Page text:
alistiarHow did it start?  First is was my speech, then shakes in my legs...

Let me turn back the clock six years, when I was 57 years old.  I first realized something was wrong when every time I spoke it was very nasal-sounding and I heard echoing in my ears.  Off to the doctors to be told he thought it was sinus.  I was given all sorts of nose sprays to try and help, but to no avail.  I asked what about the shakes in my hands?  He told me, "well you’re not as young as you used to be it’s your age".

Seeking a second opinion I was sent to a hospital for a sleeping test to find out if my problem was my breathing when I slept.  It turned out that everything was okay in that department.  I went to another hospital where they inserted a camera up my nose and checked out my nasal passages and throat.  As all this was going on my speech was getting worse.  It got to a point where I could not attend a staff meeting or  in-house managers meetings.  My legs were beginning to lose power, especially going up stairs or a hill.

I was then referred to a neurologist for more tests, which were not very pleasant as electric impulses were put into my feet and arms and around my mouth to measure muscle movements.  After all the tests were finished I had to wait for the results.  I can still recall my pager going off and then looking for a telephone to call and get my results that were now available.  I must say that I would have won a gold medal for being the fastest walker in the hospital because I arrived at the department just as they were putting down the telephone.

They told me, "Alistair, your test is as I expected, Muscular Bulbar!" Sounds like a bumper for a four-wheel drive vehicle.

I asked, "What is Muscular Bulbar?"  They answered, "I believe that your type is Kennedy’s Disease."

I wanted to know "What’s Kennedy’s Disease?"  They explained, "It is a form of Inherited Motor Neuron Disease."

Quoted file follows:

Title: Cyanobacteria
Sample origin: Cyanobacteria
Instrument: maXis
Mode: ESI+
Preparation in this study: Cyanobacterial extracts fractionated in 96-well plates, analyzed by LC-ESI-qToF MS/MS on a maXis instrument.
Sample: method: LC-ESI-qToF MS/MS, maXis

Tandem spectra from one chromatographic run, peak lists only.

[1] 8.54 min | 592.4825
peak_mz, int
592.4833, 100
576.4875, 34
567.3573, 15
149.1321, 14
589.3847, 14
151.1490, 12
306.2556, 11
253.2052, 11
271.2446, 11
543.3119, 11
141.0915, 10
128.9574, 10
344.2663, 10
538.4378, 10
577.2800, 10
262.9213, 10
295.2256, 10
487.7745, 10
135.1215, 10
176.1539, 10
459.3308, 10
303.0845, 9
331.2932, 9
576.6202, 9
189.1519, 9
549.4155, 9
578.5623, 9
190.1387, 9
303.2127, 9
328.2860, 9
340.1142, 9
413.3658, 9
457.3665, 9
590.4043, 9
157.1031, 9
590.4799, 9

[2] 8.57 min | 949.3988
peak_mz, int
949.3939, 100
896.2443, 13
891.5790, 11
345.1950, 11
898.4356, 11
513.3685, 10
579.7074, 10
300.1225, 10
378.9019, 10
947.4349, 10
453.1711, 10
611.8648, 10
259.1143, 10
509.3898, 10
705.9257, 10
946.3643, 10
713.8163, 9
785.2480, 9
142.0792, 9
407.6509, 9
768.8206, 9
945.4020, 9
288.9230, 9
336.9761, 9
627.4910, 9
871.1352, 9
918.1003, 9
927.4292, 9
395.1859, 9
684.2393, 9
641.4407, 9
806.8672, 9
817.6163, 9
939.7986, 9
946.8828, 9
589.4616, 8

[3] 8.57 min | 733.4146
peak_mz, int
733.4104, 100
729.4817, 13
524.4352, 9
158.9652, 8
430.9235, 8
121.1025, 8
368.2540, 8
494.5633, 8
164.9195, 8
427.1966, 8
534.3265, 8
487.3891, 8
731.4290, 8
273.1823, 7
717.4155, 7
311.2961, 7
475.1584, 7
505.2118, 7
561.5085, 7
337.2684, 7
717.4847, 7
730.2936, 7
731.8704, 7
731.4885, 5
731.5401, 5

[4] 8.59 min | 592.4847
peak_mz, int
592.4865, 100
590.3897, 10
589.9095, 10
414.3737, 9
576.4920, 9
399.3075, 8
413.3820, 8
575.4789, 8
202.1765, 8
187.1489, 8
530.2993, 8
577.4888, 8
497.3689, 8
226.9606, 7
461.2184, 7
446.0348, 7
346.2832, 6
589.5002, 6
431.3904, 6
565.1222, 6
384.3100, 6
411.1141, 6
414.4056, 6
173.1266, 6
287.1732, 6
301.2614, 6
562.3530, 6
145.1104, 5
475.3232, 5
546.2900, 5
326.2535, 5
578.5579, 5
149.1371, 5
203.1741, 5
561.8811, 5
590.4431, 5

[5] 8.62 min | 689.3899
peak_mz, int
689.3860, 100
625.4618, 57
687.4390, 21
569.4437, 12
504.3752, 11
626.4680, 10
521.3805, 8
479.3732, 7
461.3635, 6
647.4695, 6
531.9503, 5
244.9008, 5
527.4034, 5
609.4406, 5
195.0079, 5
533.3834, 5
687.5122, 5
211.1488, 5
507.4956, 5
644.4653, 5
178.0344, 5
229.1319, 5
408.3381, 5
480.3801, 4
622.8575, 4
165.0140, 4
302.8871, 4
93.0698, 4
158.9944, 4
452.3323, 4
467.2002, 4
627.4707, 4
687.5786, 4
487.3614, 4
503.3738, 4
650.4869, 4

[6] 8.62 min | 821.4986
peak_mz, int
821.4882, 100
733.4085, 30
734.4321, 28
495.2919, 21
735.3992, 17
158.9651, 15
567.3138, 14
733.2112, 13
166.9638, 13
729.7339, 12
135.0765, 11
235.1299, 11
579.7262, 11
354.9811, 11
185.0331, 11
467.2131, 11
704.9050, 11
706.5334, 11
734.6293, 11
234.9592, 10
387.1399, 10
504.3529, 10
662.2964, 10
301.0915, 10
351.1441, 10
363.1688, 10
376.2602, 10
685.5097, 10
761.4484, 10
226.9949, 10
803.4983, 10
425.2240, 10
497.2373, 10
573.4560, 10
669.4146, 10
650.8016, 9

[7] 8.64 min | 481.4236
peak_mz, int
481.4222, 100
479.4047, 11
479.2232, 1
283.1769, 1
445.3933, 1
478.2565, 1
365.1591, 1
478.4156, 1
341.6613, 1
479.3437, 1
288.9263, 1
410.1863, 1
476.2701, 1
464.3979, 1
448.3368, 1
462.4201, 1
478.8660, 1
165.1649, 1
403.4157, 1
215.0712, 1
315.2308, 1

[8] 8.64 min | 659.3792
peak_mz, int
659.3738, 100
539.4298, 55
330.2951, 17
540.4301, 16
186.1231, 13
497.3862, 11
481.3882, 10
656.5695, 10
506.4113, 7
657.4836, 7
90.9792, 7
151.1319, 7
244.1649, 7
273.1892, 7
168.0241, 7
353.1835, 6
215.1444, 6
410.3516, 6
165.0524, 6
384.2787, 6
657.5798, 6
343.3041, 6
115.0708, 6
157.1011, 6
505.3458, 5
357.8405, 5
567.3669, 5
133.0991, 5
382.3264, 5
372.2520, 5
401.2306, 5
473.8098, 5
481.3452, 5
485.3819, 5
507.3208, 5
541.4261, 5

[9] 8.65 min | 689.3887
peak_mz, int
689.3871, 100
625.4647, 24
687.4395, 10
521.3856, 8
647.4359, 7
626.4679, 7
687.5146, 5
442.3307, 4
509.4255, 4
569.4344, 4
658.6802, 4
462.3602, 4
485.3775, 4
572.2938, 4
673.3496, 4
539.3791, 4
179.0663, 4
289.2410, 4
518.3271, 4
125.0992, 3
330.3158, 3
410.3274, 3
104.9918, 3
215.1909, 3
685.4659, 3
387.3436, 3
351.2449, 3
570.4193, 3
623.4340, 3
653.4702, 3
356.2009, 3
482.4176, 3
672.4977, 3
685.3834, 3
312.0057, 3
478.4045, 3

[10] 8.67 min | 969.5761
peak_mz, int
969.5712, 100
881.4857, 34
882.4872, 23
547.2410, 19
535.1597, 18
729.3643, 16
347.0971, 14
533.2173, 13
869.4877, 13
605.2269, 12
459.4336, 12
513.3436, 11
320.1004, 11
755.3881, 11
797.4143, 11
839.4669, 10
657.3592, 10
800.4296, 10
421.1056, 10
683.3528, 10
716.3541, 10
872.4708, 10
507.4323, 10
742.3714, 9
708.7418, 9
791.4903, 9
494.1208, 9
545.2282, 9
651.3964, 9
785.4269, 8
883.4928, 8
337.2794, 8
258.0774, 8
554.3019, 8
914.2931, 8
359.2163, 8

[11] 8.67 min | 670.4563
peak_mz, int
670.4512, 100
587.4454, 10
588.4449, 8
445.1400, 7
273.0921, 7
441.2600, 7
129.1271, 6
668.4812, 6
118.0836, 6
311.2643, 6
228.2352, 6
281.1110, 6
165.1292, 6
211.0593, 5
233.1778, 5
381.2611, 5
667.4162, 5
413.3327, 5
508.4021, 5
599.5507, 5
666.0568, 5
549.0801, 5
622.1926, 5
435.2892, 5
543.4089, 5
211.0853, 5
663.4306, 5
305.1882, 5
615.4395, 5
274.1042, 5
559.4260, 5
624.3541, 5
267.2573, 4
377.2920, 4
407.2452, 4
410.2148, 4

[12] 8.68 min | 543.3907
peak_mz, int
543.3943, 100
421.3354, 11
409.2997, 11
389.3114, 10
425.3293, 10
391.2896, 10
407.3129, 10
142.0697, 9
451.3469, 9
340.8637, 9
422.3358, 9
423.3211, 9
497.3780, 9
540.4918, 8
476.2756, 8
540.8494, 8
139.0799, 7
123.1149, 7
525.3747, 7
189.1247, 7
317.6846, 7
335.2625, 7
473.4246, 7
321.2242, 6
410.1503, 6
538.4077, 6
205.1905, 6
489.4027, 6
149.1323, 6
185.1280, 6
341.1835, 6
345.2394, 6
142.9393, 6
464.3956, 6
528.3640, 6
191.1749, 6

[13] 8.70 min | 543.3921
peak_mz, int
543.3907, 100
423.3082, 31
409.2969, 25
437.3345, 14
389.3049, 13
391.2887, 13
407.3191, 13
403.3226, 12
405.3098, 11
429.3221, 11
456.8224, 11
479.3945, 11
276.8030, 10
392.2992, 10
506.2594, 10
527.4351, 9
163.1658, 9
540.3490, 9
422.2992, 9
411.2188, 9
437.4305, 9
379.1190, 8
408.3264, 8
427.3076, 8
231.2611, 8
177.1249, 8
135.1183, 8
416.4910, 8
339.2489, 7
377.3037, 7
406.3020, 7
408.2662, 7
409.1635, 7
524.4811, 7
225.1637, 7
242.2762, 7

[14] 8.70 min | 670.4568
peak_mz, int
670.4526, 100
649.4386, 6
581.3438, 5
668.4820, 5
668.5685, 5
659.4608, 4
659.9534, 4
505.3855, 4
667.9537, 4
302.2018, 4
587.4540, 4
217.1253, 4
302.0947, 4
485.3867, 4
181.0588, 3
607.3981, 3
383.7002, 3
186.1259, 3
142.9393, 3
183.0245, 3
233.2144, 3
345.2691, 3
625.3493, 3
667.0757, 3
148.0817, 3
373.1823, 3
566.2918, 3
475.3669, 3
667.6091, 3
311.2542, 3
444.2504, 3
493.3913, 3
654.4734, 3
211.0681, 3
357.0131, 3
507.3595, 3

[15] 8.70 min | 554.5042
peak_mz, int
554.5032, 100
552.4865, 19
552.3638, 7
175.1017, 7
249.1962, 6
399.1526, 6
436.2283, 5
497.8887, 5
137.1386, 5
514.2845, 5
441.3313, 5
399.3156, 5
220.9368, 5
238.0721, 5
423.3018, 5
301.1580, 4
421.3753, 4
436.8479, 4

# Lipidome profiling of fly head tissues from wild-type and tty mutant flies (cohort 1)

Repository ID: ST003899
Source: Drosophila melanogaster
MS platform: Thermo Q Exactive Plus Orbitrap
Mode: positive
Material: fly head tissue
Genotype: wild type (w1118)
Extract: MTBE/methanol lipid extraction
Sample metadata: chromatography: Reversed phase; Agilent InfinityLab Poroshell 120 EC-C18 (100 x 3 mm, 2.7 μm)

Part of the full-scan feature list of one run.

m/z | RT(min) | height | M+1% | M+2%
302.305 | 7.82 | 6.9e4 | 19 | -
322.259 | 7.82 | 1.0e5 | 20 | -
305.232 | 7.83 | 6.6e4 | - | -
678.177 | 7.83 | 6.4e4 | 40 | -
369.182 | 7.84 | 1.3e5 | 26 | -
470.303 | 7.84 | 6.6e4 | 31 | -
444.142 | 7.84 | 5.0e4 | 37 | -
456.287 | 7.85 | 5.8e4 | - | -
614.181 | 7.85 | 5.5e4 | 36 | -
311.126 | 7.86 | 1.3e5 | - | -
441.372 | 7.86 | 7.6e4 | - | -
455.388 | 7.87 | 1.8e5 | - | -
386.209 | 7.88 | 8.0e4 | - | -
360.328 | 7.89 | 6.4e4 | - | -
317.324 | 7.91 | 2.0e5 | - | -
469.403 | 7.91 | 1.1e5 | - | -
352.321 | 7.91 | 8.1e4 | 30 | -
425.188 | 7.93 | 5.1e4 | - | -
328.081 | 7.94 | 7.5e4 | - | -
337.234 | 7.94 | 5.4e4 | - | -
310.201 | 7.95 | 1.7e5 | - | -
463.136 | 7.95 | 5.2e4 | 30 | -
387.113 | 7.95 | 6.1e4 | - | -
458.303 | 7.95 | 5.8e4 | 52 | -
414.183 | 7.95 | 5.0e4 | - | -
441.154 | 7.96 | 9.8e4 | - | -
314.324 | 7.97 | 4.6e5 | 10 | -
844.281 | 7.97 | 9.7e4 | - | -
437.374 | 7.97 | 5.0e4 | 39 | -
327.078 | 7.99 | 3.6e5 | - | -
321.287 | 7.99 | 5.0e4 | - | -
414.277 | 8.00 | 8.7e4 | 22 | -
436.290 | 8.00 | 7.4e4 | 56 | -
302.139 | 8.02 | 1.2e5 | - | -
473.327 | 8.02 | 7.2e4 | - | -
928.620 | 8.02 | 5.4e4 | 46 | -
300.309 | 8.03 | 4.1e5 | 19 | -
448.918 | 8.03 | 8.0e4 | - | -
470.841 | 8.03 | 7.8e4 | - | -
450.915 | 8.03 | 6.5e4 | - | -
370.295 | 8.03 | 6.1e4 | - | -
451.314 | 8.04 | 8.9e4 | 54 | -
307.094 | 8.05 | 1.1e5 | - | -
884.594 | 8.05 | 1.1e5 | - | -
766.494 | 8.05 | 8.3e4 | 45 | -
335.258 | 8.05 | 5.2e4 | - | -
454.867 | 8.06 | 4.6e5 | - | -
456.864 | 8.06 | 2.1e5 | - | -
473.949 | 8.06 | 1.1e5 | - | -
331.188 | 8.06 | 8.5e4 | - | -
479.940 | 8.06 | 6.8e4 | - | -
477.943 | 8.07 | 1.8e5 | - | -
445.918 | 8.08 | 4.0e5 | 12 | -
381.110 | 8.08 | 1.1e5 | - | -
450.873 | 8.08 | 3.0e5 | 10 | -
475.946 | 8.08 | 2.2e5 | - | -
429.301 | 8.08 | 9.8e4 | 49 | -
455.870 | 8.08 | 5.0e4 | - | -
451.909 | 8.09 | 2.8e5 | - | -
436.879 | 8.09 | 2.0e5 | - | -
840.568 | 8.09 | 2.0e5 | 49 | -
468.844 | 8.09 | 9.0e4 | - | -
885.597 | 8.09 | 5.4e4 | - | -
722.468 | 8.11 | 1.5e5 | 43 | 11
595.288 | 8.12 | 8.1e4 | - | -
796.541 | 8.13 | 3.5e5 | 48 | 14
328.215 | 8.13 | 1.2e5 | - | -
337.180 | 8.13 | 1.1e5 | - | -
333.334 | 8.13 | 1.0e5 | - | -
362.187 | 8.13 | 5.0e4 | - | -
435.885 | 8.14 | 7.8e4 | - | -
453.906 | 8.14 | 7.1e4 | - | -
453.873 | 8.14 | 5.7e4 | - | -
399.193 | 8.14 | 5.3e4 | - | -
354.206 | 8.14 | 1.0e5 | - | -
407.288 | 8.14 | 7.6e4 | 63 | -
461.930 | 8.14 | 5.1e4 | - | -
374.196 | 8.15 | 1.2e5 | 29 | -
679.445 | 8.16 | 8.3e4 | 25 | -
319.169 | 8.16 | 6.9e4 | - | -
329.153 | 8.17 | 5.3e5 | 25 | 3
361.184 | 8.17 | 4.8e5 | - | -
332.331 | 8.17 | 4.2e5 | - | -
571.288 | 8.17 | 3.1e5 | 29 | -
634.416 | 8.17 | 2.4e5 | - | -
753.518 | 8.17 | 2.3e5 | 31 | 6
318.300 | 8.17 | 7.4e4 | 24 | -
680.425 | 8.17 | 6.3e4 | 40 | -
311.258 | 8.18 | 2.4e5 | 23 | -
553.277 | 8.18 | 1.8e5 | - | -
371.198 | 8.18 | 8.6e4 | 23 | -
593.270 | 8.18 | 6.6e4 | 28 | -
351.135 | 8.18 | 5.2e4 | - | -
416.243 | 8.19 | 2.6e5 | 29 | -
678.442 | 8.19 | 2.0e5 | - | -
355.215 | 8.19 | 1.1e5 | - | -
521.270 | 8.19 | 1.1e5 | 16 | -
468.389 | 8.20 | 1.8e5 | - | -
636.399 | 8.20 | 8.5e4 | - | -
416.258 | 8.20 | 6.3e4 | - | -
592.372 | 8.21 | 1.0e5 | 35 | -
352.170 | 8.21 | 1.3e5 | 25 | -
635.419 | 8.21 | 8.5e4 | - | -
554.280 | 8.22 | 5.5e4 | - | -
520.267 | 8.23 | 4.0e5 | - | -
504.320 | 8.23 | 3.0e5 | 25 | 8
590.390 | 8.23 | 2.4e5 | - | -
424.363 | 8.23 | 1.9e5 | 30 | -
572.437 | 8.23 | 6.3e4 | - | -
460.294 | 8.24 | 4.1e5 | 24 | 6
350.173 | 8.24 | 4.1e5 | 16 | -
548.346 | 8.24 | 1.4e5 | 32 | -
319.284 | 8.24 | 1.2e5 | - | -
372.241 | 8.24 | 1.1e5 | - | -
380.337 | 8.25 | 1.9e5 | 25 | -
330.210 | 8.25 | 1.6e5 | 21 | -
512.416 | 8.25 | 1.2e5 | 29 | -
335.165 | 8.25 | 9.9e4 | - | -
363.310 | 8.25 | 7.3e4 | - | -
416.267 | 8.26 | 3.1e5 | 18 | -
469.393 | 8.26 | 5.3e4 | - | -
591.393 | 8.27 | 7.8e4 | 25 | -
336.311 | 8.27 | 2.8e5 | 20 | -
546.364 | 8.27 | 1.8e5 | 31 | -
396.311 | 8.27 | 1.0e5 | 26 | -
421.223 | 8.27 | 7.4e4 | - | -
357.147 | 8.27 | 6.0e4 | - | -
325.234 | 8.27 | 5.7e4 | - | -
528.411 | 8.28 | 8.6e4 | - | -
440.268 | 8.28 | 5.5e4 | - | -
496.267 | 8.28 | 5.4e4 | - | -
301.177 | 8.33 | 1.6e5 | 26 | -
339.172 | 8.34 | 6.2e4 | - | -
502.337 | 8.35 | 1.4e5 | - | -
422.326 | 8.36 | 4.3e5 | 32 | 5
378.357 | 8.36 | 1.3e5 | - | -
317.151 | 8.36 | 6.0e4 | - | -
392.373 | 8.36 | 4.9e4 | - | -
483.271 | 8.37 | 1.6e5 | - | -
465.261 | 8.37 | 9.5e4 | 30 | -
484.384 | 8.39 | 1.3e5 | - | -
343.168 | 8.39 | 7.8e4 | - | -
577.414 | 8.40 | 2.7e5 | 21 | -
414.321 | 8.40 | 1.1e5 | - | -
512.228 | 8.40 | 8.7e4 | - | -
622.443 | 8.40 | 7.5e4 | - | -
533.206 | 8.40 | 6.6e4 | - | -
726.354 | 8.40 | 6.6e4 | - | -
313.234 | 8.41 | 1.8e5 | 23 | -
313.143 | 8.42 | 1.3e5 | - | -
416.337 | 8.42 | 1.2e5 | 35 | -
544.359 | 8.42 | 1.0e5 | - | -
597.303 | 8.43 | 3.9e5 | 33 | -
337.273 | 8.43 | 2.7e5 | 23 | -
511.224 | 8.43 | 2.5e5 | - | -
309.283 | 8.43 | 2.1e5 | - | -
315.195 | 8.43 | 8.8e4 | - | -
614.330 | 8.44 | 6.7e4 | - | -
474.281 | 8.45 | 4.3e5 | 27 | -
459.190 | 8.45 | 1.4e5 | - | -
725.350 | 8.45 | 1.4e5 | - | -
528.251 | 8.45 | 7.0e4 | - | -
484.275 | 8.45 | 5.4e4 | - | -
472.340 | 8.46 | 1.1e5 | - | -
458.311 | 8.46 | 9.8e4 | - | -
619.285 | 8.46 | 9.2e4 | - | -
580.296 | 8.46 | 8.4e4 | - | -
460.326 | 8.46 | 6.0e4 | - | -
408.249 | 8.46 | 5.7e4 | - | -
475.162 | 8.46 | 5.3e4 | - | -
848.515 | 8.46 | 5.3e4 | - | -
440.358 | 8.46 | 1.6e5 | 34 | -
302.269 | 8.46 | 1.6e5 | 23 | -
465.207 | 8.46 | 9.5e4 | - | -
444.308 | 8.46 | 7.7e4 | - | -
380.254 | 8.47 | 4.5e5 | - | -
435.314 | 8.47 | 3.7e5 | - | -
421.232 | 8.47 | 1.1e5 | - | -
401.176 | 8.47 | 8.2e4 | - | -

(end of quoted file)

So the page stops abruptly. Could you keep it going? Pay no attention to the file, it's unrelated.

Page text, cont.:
As I had been involved with Motor Neuron Disease through the Warners Bay Lions Club, I thought I would be dead in about three years.  On leaving the professors office I went straight to the medical library asking for them to find all the material on Kennedy’s Disease.  Results were nil. I was asked what I wanted it for and told them that I had just been told I had MND (Motor Neuron disease).  Well if you know anything about working in a hospital, you would know that it does not take long for information to spread like wildfire. The next day I was called back to the professor’s office to be told that I was not going to die that quick as nobody had died from Kennedy’s disease.  Even so to me it was a life sentence being told that it was a very slow progressive disease.  To confirm all of this I went for genetic test to which confirmed that I had Kennedy’s disease.

I was asked what I wanted to do.  I replied, "retire", which I did.  Upon doing so my speech improved which I was told would happen, as the position I held was very stressful and demanding.

I have tried to trace back through family history to see if any other person or persons had ever had Kennedy’s but to no avail.  It is a gene that is passed on from the mother to the son.

In five years I have managed to find five people with Kennedy’s Disease, so as far as I am concerned I am a very rare person.  One contact that I had in Sydney has passed away through complications after taking a severe cold.  My wife Christine, family and friends have supported me over the years. What I cannot do myself they do for me. Today I enjoy being part of the Motor Neuron Disease Support Group helping out in any way that I can to help those less fortunate than myself, and hopefully will continue to do so for a long time to come.

Today in Australia there are about 21 persons with Kennedy's Disease that I know of. Today I make every day count but I have at present found it very hard to come to terms with Kennedy's after seven years, as I have always been very active person then just finding out when I tried to do a simple task, I could not get back onto my feet as the power was not there.

But life is not all doom and gloom you make the effort to do the best you can do with what you have. We are the lucky ones, we will pass on through old age.

One other thing I have found out is, speaking to somebody that has the same problem as yourself is the best medicine and support one can receive.